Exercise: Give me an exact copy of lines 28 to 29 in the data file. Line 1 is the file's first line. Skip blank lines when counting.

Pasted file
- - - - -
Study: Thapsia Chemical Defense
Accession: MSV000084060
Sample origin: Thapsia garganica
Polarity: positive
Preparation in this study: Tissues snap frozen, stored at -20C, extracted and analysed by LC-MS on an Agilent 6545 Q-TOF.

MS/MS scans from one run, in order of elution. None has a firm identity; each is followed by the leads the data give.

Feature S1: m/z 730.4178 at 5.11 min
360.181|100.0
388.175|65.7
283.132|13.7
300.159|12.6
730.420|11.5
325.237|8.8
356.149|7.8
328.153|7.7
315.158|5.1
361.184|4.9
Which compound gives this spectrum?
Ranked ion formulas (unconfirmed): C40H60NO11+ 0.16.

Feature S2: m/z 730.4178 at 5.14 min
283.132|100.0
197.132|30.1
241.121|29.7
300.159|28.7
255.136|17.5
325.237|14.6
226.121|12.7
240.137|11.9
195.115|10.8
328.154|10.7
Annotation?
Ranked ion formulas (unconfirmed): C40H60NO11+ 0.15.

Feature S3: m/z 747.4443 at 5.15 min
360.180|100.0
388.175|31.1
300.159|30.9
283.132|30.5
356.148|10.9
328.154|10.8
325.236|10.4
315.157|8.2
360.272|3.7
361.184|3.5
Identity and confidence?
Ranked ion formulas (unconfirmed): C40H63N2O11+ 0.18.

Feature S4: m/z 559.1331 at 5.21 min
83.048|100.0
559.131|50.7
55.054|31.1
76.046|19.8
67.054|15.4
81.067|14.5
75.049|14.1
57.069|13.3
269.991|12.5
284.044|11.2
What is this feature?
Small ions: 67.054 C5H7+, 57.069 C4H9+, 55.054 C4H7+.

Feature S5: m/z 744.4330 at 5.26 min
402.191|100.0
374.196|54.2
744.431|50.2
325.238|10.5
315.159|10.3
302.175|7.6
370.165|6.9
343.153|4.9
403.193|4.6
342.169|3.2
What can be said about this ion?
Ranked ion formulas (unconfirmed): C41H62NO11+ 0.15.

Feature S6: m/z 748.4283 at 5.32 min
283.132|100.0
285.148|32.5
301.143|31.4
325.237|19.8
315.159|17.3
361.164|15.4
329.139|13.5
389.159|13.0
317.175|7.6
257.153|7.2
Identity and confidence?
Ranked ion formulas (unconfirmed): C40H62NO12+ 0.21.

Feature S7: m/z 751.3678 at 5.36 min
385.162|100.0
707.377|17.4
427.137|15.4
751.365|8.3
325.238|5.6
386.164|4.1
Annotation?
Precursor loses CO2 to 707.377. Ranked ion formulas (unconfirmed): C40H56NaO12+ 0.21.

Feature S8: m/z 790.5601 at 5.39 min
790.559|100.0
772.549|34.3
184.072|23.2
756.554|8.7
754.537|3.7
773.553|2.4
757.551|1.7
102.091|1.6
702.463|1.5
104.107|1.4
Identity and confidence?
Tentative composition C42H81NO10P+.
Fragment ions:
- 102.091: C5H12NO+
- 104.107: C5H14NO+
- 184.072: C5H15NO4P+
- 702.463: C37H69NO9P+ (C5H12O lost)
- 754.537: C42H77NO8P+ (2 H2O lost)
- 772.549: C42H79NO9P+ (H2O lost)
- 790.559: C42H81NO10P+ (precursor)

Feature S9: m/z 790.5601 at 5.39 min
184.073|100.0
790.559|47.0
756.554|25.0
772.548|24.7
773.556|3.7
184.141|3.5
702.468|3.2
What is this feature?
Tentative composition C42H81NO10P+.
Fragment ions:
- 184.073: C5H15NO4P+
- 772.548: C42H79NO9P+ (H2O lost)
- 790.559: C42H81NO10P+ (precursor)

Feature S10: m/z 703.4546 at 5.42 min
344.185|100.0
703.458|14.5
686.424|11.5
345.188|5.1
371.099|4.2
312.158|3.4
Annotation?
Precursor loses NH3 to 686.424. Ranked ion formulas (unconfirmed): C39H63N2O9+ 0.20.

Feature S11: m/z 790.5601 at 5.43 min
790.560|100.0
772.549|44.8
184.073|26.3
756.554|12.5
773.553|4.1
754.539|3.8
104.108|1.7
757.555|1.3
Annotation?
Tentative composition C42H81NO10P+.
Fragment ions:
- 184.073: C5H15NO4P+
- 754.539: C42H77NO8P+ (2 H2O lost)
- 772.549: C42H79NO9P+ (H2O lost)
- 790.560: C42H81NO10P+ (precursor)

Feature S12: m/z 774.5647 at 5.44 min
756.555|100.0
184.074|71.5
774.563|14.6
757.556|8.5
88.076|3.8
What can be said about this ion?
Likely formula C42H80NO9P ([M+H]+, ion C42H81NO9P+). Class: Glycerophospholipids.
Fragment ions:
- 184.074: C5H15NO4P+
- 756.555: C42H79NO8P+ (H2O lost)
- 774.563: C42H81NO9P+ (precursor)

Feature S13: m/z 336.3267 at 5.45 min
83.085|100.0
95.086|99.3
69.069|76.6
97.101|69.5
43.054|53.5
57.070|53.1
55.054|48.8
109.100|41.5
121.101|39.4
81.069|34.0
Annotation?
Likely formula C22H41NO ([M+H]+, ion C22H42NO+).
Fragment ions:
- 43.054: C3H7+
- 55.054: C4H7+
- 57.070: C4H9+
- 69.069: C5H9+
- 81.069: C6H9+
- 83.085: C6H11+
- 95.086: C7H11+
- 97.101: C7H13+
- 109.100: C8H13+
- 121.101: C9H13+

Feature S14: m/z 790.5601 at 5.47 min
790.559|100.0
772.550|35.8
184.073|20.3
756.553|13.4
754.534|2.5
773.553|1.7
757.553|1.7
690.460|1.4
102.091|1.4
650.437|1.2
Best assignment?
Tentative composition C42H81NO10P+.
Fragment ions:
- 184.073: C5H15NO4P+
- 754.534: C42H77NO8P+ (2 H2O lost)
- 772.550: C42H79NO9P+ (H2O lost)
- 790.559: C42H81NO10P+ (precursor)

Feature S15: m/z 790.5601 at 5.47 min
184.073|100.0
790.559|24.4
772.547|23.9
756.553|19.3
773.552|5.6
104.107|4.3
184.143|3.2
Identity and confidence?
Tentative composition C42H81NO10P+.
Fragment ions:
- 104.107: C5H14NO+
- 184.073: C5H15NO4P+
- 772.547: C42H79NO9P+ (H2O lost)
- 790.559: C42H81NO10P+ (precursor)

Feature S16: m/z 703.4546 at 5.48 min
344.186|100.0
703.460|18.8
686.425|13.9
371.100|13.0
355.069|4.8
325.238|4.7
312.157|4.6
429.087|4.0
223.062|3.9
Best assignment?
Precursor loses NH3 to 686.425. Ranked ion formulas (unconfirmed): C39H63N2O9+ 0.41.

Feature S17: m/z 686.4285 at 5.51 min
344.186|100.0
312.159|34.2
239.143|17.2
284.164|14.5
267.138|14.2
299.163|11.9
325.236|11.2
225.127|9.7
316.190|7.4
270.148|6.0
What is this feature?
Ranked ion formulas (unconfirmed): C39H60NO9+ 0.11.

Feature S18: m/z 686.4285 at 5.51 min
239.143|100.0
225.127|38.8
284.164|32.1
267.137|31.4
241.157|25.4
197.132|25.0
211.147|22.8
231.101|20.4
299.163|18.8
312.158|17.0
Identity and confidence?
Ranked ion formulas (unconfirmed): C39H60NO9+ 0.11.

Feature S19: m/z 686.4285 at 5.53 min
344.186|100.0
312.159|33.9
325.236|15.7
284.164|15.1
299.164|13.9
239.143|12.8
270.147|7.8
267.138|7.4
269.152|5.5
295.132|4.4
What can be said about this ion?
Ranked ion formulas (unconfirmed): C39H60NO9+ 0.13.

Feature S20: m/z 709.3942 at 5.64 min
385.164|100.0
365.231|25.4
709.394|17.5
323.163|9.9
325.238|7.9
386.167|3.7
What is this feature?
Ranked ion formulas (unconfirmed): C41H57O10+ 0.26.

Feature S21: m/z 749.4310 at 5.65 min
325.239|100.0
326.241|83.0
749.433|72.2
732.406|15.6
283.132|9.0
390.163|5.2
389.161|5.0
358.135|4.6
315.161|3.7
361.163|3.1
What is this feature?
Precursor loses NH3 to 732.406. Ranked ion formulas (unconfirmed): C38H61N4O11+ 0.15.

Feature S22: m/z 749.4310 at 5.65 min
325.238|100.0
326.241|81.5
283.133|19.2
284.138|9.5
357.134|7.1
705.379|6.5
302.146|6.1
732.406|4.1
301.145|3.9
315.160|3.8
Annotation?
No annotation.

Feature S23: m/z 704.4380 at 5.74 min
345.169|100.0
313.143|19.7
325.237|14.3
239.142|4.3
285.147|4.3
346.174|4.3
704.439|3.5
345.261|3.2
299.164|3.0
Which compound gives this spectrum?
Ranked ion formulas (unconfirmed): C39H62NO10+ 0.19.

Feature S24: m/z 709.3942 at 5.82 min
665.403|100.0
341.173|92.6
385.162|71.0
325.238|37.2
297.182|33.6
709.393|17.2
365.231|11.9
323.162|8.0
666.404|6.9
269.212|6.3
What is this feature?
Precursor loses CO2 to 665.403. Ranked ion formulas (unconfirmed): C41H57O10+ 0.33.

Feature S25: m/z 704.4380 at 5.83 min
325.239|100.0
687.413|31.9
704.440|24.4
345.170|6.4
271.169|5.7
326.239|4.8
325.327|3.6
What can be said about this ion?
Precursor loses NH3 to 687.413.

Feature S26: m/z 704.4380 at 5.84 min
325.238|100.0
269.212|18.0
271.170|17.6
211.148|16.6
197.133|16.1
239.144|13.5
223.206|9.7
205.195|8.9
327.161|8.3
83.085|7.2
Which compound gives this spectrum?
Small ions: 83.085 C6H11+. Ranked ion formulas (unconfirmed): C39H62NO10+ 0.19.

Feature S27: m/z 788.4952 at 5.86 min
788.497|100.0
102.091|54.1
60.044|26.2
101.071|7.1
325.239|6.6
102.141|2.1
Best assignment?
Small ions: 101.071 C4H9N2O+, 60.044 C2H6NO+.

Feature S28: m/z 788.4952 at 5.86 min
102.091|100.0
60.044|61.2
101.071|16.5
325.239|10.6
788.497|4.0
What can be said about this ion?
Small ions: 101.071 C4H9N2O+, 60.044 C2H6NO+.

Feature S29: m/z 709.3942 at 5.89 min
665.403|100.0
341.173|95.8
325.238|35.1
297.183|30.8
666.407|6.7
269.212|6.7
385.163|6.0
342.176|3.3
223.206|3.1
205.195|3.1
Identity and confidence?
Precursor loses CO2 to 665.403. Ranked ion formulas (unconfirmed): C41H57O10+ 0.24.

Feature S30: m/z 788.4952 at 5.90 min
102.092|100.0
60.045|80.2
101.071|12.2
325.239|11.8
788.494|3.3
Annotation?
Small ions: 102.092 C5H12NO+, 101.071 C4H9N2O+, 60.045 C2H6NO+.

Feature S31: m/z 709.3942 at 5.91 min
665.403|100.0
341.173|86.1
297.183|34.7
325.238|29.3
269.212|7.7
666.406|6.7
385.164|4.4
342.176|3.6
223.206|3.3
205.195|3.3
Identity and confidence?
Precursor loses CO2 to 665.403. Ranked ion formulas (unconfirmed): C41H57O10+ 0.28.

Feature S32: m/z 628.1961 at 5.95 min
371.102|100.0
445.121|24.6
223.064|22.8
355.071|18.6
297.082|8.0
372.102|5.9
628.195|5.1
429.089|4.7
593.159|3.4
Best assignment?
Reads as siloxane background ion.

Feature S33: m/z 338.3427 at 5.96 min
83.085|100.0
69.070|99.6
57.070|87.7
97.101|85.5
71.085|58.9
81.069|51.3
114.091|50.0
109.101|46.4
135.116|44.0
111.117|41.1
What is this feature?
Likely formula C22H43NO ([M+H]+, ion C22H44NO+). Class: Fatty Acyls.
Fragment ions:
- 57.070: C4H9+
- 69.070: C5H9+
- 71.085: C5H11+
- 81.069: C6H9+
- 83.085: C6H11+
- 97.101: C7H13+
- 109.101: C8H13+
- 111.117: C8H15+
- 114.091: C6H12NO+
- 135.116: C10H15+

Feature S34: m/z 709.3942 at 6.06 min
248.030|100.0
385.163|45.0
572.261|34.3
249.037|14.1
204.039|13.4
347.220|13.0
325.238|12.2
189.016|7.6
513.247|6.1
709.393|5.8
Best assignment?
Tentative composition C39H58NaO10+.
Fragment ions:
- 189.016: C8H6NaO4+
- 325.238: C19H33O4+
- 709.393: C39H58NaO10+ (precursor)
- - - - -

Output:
240.137|11.9
195.115|10.8